• Use a broad spectrum sunscreen that protects against both UVA and UVB rays.
  • For everyday use, sunscreens of SPF 15 should offer adequate protection. For extended outdoor activity, choose a water-resistant sunscreen of SPF 30 or higher.
  • For best protection, apply sunscreen 30 minutes before going outdoors and reapply every 2 hours.

Cancer and Stress

Exercising to Reduce Stress
Exercising to Reduce Stress

Whether you or a loved one has just been diagnosed with cancer or have been living with it for years, the importance of practicing healthy lifestyle choices is important now more than ever.

The Issels Treatment® has a proven track record of more than 50 years of long-term tumor remissions of standard therapy-resistant cancers. Whatever medical treatment you may be undergoing, learning ways to positively deal with stress related to the disease can vastly improve your quality of life.


Mild to moderate exercise (we’re not talking marathons) reduces blood pressure and keeps your heart healthy. The heart is a muscle after all. Walking or swimming for 20 to 30 minutes at least four times a week provides weight-bearing resistance and increases your heart rate. One easy way to stick with your exercise routine? Find a buddy to walk or jog with you.

Eat a Healthy Diet

It’s true. Eating the suggested six servings of fruits and vegetables a day can do wonders for your body. So you don’t feel completely cut off from your favorite foods, allow yourself to have a treat every once in a while. A glass of wine or a cup or frozen yogurt are good choices.

The Mind-Body Connection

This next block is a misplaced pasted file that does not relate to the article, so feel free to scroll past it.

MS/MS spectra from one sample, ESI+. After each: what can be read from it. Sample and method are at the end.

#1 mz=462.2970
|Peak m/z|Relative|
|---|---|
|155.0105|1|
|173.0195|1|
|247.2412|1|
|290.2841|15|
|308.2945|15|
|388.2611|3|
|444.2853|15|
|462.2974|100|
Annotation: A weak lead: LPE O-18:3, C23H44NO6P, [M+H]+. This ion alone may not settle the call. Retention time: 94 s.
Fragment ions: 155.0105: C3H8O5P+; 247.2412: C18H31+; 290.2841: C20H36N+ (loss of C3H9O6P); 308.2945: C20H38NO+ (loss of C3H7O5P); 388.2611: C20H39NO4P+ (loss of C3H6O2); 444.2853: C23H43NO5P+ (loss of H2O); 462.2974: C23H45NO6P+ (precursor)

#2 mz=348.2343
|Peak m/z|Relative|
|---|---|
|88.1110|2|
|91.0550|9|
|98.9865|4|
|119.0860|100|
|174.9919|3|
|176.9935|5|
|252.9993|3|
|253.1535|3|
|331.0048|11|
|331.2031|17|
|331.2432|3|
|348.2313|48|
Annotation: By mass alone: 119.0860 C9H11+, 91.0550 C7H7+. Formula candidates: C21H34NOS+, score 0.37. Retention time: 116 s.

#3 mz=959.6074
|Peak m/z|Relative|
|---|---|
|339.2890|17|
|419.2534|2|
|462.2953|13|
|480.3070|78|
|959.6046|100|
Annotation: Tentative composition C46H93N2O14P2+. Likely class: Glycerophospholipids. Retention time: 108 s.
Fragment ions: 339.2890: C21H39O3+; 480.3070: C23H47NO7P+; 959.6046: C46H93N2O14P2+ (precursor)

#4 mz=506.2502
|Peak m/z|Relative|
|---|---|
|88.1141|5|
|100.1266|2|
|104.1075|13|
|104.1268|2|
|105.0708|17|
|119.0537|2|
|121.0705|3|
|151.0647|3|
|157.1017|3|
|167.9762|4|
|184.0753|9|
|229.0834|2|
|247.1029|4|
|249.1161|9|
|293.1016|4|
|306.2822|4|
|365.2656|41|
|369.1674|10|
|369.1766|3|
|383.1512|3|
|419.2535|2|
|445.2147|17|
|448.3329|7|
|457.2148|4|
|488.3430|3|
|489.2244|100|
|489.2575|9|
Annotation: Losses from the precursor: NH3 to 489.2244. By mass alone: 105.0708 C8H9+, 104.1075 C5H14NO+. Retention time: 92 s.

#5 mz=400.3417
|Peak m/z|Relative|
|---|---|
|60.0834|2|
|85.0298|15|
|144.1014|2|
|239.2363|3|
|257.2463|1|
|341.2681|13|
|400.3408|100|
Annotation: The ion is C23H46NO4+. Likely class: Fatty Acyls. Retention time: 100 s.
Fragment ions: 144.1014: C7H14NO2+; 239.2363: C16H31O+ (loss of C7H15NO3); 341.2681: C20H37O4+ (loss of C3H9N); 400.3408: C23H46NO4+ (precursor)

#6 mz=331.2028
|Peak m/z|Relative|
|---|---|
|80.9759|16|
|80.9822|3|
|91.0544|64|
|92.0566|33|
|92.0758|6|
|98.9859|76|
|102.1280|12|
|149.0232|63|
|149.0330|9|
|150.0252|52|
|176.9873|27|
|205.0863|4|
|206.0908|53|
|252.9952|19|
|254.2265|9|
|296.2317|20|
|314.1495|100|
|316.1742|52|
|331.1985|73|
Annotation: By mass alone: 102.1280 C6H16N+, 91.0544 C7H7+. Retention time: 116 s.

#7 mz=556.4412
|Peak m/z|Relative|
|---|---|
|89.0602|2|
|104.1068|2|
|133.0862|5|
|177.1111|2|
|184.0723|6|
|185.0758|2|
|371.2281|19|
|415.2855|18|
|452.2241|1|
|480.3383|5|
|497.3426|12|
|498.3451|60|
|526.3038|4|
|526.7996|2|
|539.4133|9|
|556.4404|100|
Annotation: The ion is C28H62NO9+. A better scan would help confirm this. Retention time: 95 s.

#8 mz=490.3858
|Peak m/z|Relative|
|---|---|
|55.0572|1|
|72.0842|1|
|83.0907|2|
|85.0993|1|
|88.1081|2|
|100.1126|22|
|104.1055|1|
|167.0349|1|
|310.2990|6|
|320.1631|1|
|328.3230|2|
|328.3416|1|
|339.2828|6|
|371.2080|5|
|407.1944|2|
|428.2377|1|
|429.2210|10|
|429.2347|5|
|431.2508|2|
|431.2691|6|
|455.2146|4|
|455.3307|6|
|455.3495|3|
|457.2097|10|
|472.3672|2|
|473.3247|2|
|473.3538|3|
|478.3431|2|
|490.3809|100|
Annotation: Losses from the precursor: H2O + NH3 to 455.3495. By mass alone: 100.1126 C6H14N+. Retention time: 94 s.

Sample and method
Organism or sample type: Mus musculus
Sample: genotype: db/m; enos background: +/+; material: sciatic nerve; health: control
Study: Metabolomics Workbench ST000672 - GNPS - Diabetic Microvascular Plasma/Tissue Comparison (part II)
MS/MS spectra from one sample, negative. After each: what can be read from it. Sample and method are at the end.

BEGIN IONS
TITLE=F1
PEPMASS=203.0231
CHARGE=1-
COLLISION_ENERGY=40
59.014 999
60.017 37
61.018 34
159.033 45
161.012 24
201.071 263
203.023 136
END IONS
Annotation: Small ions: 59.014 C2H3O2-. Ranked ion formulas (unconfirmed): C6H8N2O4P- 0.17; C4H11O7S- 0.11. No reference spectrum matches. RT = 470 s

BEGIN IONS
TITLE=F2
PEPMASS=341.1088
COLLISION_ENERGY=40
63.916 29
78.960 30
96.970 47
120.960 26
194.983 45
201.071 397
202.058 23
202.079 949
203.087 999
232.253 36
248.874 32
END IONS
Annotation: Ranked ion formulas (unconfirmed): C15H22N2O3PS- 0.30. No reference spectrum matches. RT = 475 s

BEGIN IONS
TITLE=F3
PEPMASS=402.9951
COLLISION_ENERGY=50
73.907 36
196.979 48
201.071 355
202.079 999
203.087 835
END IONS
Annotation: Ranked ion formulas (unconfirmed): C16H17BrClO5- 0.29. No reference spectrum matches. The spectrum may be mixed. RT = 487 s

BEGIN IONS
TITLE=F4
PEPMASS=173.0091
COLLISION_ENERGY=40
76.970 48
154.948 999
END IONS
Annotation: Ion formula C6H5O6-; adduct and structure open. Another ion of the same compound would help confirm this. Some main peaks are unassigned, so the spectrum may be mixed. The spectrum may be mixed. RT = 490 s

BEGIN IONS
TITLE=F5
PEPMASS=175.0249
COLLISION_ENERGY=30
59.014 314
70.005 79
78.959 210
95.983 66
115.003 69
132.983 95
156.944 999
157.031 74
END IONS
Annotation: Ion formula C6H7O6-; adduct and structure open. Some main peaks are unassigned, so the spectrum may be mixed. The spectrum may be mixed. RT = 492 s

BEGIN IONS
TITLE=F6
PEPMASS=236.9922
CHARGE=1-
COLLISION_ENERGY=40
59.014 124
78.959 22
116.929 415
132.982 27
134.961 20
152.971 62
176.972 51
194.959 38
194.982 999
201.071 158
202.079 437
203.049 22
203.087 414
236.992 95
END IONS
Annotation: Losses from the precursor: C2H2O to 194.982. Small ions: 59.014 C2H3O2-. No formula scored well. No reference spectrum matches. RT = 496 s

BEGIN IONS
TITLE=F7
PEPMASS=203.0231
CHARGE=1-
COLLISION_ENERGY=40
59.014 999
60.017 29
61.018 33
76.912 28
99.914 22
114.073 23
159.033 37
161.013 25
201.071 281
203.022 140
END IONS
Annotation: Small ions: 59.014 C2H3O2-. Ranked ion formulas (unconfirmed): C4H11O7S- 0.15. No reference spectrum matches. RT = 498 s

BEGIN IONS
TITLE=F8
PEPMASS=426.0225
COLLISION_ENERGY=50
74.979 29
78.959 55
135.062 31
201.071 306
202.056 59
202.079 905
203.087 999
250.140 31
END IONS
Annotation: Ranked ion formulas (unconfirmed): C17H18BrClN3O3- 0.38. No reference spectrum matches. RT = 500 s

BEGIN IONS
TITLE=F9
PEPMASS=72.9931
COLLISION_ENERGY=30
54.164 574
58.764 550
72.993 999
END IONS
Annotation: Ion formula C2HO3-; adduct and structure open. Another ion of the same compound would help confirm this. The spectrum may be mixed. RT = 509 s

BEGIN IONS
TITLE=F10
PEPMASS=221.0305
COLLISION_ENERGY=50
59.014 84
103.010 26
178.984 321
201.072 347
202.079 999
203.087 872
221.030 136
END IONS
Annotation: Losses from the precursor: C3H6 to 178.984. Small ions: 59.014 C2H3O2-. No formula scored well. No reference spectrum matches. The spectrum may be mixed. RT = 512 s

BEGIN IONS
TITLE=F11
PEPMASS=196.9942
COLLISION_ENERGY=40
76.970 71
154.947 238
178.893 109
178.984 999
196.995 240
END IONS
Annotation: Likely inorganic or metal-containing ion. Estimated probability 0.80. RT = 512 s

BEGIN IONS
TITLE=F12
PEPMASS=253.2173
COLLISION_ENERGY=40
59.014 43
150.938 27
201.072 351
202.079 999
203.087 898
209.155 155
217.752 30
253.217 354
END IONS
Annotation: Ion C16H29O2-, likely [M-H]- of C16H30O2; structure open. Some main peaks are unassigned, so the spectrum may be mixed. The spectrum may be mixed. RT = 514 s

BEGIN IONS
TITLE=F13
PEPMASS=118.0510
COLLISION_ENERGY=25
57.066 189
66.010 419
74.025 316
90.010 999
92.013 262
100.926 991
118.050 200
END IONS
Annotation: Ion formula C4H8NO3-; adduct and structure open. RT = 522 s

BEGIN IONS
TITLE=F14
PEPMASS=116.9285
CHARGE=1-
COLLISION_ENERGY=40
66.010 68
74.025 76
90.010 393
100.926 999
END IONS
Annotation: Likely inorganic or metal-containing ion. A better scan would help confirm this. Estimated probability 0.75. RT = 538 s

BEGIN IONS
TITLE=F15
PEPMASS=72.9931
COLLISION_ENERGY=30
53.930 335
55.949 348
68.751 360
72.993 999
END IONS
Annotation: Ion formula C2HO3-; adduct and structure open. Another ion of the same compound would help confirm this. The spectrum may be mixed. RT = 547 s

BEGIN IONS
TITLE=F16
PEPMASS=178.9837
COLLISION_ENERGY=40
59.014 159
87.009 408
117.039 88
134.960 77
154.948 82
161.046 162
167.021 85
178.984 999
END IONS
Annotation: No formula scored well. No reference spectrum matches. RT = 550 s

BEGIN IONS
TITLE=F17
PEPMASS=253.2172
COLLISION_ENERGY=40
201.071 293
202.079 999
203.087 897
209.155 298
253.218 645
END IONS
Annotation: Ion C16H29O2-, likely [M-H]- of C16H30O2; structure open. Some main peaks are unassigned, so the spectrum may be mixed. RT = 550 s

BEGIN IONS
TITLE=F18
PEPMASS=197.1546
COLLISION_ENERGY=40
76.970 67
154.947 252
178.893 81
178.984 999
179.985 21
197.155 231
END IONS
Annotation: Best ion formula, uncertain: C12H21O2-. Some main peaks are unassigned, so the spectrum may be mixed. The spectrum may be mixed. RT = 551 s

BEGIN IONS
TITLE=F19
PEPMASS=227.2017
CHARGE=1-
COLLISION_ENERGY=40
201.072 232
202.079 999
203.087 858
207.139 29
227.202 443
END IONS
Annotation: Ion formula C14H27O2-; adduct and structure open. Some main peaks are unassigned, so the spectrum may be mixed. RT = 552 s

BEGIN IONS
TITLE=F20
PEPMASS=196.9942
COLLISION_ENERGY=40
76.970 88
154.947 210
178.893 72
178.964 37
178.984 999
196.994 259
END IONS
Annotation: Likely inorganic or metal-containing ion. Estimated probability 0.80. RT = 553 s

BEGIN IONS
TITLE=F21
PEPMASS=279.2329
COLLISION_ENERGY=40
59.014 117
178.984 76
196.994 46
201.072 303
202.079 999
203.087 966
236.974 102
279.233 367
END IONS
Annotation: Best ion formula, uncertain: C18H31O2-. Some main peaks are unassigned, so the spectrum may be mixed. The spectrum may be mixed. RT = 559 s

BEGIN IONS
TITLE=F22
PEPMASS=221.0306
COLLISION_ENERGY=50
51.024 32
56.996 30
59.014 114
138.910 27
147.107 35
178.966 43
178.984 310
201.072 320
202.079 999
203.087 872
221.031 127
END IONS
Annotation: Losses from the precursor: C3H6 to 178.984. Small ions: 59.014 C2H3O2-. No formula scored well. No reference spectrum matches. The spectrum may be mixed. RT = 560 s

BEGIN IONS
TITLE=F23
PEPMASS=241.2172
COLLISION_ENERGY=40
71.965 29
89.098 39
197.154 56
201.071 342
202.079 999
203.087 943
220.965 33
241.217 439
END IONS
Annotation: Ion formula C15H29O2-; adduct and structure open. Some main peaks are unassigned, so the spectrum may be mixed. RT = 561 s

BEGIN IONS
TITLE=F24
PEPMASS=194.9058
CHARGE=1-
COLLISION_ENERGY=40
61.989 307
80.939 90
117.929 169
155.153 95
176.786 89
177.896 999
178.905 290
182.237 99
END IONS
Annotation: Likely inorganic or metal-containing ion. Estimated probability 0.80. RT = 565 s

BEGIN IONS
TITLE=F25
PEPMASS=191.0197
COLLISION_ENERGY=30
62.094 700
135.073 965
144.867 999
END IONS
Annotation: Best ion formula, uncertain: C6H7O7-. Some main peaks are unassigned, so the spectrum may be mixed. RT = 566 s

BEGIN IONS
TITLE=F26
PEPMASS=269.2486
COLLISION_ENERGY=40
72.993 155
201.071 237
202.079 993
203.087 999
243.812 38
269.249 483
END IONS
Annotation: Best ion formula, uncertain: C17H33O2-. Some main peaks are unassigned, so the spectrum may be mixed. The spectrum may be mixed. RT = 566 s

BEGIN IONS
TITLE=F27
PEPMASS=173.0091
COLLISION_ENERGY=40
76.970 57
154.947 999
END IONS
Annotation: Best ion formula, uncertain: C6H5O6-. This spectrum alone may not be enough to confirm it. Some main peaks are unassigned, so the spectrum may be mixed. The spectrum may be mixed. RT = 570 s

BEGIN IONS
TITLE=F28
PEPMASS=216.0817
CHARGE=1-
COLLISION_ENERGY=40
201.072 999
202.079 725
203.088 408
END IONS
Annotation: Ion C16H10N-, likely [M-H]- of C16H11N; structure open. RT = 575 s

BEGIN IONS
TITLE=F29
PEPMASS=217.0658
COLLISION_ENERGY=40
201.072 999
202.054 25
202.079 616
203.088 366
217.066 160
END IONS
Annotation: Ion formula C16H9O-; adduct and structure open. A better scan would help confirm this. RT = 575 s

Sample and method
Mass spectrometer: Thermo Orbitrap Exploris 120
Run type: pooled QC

Many holistic cancer treatments champion the mind-body connection. Doing activities that stimulate both have a two-for-one effect. Yoga or stretching exercises help regulate breathing while allowing you to focus on positive thoughts. Some experts recommend becoming involved in artistic expression – dancing, painting, writing, singing and the list goes on.

The bottom line, small changes can be the difference between living with joy or staying in fear of cancer.

New Strategies May Fast-Forward Search for Cancer Cure

Man Holding Film Reel
Man Holding Film Reel

Noted Chicago film critic Roger Ebert lost his battle with cancer yesterday after a long and public fight. For years, Ebert and fellow film critic Gene Siskel shared their passion for movies on PBS’ Sneak Preview, achieving cult status with their thumbs-up/thumbs-down review style. Ebert suffered from metastasized thyroid cancer that stole his voice but not his passion for film or life. Only two  days before his death, Roger blogged about the return of his cancer, vowing to continue writing.